By Kris Lev-Twombly
In the final hours of 2012, Congress and the White House came to a budget agreement that forestalled the “fiscal cliff”, a suite of federal spending cuts and tax increases which would have taken place if Congress and the White House were unable to reach a budget agreement by December 31.
The agreement, the American Taxpayer Relief Act of 2012, is a complex, 157-page bill full of details that are not of direct pressing interest to the nonprofit sector. At CalNonprofits, we feel there are four important takeaways for California’s nonprofit community:
1. A deal was made… sort of
A review of the news coverage will tell you that the fiscal cliff was averted. This is partially true. A deal was made, and the “cliff” was avoided… at least part of it… for now.
A bit of good news: the most progressive tax schedule in decades was passed. The deal raises $620 billion in revenue, coming in part from increases on income, capital gains and estate taxes for America’s wealthiest households. Current income tax rates have been extended indefinitely for individuals earning less than $400,000 and joint filers earning less than $450,000 -- approximately 98% of Americans. While this revenue is less than what President Obama originally proposed, it is a step in the right direction for equitably increasing revenue to balance the budget.
Other important parts of the deal which benefit communities served by nonprofits include:
- Extension of emergency unemployment benefits, helping more than 2 million Americans
- Extension of the Child Tax Credit, Earned Income Tax Credit, and the American Opportunity Tax Credit, applicable to a combined total of 25 million working families and students.
2. Most decisions on spending cuts were delayed for two months
While the deal raised revenue, it fell short of addressing the spending cuts scheduled to take place. As part of the deal, these cuts have now been delayed for two months. The next Congress will have to work with the President to negotiate how to approach these cuts.
We in California’s nonprofit community must focus our advocacy efforts on protecting the programs that are important to our constituencies.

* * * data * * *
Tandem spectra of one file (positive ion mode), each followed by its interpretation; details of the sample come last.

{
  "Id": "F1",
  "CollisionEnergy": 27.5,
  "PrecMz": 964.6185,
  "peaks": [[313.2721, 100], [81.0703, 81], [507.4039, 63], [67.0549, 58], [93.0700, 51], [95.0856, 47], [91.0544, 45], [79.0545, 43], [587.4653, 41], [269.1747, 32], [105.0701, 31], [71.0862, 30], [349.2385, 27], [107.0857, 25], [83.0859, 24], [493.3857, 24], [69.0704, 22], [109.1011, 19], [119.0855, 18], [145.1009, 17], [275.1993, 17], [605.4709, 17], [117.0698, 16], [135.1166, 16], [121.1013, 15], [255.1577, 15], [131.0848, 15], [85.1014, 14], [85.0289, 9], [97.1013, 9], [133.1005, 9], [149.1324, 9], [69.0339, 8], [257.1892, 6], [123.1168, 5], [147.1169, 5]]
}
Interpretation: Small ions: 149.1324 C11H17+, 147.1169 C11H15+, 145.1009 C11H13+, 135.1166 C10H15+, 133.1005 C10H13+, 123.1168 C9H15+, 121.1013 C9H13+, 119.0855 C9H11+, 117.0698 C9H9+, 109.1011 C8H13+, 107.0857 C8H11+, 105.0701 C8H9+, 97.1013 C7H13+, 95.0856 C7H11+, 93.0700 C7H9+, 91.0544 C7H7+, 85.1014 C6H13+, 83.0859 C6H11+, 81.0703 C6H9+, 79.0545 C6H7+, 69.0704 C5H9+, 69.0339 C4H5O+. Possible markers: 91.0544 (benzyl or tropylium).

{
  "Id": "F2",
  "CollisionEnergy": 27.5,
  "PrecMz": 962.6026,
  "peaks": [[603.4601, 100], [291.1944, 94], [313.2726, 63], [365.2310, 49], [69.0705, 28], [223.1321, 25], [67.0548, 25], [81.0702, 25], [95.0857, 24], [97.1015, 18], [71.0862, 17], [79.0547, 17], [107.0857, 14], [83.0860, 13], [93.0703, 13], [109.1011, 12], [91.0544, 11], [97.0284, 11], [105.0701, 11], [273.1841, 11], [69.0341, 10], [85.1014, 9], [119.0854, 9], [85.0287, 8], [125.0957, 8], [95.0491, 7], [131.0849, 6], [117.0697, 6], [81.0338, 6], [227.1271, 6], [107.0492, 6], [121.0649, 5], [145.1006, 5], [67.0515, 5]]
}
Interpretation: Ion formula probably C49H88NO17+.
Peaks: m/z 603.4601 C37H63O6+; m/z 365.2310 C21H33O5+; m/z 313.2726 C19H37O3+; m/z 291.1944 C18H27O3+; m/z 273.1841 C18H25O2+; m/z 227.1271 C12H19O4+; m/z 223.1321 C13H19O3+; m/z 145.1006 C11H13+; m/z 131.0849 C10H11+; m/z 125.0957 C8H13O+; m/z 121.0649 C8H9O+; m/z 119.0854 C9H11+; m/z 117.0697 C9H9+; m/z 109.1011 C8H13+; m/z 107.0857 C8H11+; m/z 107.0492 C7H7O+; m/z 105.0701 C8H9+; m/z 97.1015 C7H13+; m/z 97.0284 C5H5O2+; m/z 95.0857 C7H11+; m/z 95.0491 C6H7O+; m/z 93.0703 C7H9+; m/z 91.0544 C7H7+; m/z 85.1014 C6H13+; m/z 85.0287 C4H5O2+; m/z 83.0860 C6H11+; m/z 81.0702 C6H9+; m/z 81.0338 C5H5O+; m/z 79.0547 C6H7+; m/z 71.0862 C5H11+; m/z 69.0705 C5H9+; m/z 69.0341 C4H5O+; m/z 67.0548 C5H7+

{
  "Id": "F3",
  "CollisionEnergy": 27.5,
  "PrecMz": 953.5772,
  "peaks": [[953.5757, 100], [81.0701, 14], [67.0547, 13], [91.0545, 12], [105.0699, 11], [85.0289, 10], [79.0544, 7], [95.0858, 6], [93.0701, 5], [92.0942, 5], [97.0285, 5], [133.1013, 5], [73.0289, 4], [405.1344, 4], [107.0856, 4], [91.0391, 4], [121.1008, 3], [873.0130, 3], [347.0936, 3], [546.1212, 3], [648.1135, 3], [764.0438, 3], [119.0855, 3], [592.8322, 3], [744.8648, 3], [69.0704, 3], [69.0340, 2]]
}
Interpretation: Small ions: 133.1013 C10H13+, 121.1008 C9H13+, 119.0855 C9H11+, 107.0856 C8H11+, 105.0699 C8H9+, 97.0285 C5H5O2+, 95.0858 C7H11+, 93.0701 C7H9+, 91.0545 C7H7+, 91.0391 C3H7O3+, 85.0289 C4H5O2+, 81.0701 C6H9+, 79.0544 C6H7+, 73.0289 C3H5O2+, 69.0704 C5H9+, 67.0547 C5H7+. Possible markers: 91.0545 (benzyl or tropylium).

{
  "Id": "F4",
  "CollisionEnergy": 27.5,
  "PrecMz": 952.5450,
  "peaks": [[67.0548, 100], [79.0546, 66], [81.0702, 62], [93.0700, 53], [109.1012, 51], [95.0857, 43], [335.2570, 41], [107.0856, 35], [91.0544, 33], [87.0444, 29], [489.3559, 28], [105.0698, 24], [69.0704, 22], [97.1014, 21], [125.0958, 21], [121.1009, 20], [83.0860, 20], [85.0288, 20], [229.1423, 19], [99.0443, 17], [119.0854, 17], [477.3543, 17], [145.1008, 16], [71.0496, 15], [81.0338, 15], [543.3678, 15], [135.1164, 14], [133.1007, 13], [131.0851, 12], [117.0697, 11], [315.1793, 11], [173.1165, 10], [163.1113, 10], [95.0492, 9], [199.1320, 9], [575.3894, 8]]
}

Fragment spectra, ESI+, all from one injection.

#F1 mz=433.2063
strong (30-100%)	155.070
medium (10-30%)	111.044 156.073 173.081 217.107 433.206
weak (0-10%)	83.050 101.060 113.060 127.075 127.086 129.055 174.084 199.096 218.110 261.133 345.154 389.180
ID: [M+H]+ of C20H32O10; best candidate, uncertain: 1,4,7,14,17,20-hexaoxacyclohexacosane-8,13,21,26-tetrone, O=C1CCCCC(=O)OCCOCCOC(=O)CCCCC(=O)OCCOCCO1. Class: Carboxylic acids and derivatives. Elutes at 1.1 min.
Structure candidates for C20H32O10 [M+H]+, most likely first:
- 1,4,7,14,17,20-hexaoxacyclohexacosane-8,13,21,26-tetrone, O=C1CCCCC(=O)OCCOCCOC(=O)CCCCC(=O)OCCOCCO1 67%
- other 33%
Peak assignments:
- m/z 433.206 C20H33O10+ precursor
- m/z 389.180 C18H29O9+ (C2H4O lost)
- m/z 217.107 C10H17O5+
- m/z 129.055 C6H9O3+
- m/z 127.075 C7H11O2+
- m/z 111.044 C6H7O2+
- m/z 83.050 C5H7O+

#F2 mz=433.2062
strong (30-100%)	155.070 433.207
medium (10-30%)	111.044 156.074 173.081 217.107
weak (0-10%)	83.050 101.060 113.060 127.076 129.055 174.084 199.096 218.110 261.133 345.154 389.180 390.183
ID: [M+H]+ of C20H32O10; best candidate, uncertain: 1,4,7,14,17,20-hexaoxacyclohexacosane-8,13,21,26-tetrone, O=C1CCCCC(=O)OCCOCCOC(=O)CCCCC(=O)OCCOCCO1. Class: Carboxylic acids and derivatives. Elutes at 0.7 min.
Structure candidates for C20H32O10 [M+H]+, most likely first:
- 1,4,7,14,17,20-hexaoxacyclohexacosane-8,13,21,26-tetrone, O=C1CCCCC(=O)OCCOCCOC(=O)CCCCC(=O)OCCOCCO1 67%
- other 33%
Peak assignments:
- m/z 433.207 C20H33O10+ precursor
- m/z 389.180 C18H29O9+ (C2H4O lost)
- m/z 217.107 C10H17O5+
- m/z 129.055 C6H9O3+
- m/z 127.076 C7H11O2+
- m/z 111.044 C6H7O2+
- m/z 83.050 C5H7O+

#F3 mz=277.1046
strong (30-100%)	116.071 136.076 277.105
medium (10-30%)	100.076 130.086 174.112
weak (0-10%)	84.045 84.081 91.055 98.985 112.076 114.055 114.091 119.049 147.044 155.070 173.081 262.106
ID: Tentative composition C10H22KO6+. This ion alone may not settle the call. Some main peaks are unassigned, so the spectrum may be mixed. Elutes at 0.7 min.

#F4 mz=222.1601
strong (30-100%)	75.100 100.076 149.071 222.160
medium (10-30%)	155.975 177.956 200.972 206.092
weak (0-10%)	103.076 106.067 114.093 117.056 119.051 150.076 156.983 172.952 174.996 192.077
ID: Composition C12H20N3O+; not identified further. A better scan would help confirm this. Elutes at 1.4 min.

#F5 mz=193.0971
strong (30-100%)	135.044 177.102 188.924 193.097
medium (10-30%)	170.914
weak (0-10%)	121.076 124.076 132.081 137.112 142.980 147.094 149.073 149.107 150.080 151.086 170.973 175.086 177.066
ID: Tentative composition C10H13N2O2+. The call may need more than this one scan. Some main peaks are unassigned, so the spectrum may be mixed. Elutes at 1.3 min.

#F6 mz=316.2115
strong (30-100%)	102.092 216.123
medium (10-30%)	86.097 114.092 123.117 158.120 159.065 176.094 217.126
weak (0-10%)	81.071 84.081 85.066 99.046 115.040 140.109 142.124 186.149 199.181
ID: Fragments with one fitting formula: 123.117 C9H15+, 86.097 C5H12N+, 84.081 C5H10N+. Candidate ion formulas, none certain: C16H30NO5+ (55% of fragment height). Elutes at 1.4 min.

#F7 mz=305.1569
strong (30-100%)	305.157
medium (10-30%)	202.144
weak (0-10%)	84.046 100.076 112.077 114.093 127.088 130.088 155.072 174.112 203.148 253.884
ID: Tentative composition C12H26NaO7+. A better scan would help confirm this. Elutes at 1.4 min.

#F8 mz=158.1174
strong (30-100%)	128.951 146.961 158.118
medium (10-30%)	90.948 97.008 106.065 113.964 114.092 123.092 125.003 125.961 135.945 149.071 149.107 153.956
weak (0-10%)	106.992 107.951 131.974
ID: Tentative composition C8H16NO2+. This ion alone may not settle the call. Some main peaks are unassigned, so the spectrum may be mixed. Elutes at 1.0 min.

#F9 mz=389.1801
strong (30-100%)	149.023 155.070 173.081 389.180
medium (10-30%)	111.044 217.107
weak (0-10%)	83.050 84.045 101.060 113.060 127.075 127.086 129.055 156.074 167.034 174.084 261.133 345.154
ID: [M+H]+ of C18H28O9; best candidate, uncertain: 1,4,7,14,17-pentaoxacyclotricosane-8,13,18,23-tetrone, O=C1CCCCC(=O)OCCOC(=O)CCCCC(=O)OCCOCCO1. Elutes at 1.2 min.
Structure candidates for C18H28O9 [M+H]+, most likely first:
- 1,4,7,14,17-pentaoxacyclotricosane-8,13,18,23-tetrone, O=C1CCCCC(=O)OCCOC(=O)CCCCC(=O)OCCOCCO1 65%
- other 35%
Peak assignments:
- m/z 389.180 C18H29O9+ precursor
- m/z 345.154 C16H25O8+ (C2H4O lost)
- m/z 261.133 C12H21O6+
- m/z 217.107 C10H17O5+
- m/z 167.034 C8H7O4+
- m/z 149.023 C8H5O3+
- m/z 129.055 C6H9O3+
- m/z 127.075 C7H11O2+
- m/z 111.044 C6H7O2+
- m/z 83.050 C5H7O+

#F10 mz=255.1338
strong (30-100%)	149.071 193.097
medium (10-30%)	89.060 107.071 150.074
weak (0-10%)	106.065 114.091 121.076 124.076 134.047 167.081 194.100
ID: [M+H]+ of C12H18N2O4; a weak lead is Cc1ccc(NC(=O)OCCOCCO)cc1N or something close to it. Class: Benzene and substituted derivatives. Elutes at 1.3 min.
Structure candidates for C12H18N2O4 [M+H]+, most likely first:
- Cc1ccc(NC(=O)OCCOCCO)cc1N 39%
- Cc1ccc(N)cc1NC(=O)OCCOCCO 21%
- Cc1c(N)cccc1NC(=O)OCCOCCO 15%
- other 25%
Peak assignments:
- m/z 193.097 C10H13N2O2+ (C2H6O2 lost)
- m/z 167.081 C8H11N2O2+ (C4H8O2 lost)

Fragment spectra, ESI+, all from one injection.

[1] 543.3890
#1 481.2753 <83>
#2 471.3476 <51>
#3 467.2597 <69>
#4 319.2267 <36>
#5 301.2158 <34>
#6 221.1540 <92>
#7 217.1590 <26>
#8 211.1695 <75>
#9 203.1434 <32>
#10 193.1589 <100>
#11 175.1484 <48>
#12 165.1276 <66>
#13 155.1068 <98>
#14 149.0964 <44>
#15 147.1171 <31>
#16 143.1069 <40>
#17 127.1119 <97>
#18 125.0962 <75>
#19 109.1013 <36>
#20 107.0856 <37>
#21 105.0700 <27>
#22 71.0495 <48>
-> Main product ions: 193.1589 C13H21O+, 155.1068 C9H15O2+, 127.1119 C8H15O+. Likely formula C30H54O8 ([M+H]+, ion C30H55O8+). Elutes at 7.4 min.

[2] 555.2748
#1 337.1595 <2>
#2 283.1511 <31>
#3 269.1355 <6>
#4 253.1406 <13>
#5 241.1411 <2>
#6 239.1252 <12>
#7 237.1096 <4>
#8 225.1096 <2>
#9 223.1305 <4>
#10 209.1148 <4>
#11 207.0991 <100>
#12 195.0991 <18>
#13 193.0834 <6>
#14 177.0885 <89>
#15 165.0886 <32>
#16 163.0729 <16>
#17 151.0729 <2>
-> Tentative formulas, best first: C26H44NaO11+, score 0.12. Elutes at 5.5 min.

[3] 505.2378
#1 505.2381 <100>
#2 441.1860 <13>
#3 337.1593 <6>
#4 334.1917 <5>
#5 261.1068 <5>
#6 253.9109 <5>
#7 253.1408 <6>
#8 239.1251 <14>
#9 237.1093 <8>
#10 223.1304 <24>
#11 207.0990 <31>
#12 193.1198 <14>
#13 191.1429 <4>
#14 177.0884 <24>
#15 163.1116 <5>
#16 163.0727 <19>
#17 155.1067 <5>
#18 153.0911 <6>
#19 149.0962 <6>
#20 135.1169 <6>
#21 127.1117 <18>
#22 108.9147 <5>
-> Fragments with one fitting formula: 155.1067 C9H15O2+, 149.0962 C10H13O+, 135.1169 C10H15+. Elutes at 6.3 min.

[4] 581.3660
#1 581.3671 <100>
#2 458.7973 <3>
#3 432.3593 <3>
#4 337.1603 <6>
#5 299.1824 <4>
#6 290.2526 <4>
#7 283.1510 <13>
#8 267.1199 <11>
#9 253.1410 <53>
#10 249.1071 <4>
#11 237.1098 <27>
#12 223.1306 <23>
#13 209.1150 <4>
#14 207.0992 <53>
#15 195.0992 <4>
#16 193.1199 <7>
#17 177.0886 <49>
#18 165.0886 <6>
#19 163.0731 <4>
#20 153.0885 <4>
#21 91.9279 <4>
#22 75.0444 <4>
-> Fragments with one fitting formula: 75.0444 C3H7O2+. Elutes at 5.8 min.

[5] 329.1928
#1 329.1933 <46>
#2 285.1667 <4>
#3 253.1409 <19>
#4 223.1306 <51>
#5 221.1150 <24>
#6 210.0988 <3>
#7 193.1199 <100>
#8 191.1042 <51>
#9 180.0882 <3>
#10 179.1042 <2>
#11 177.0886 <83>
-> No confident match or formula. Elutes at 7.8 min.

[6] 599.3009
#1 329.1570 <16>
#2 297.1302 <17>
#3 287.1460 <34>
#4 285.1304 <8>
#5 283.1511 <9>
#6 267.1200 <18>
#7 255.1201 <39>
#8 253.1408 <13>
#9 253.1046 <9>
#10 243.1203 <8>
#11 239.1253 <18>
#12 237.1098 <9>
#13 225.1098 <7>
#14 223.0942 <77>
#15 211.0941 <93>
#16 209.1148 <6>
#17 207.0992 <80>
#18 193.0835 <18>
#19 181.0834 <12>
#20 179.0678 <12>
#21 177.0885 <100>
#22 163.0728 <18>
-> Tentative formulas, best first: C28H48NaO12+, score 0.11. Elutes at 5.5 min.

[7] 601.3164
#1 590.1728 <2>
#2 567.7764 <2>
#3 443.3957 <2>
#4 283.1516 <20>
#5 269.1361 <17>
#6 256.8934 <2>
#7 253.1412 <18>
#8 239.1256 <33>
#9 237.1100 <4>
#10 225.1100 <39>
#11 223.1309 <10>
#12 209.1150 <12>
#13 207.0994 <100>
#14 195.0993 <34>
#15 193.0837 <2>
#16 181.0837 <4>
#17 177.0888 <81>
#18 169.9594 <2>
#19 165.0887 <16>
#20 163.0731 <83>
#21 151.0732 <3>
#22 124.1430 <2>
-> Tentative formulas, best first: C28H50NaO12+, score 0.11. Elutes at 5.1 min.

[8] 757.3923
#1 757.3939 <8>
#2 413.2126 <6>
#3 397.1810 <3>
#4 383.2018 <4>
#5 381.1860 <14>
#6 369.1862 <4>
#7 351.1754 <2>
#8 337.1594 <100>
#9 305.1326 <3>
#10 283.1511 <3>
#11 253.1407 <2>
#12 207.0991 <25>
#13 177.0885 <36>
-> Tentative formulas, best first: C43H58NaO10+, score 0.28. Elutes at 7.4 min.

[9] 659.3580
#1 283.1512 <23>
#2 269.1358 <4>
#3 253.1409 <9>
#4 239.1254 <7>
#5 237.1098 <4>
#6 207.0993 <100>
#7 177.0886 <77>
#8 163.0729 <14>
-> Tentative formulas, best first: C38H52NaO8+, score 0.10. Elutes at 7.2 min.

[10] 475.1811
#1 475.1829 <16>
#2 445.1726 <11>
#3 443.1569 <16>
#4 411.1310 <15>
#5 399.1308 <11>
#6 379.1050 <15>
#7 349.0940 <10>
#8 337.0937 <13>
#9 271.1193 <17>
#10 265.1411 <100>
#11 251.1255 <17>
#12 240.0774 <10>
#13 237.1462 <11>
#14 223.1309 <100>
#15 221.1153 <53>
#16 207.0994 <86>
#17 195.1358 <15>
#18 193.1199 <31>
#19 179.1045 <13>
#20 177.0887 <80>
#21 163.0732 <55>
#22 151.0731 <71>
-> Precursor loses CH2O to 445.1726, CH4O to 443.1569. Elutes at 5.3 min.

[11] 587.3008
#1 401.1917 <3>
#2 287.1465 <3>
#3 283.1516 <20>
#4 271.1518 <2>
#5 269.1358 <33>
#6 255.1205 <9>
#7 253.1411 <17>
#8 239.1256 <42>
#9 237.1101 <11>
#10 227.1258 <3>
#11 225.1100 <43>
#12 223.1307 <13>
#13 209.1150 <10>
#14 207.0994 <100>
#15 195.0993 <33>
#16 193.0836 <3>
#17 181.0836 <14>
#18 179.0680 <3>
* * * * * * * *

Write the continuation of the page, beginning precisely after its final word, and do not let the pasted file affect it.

If you get state or county funding, remember that over 30% of California’s state budget comes from the federal government. Cuts to federal non-defense discretionary spending could have a huge impact on state programs in California. Now is the time for us to speak up. If you aren't already connected to state and national coalitions of nonprofits working in health care, domestic violence, disabilities, substance abuse, etc., do so now to join efforts for your constituents.
3. The charitable deduction was left alone
The charitable deduction remained virtually untouched. A small change was made with the reinstatement of the 1986 "Pease amendment" that may increase by about $2,000 taxes for households making $300,000 or more and which give more than 35% of their income to nonprofits. All told, donors will have basically the same tax incentives and disincentives to make donations.
There was considerable hubbub in the nonprofit sector across the country regarding the peril of the charitable deduction in the fiscal cliff negotiations. Whether the threat to the deduction was real or part of a game of chicken is hard to say. But the discussion within the sector-- and the advocacy that came out of the sector--brings up an enduring question: what should the nonprofit sector REALLY be advocating for in federal budget negotiations? More revenue through more progressive taxation? Preserving funding for important safety net programs? A more equitable approach to the charitable deduction?
If the main message coming from the nonprofit sector is simply to preserve the charitable deduction at its current limit, there is a sense that we are advocating in self-interest, and as a result we may be missing the opportunity to fight for what really matters.
4. What really matters
The fact remains that the deal negotiated in the final hours of 2012 is a compromise. There is still much more ground to gain in increasing revenue and doing so equitably. For the nonprofit sector, increased revenue is a cause worth fighting for.
There is still much ground to lose in the next weeks -- from reduced funding to nonprofits, to decreased safety net programs for constituents, to increased demand for already strained services provided by nonprofits. This can’t go unopposed or untold. Preventing these cuts or telling the story of their impact should be top priorities for the nonprofit sector in California and across the county.
Congress can do better. President Obama can do better. And we in the nonprofit community can and must do better, both at pressuring our elected representatives to make better, fairer deals, and at messaging our values rather than simply defending our income streams.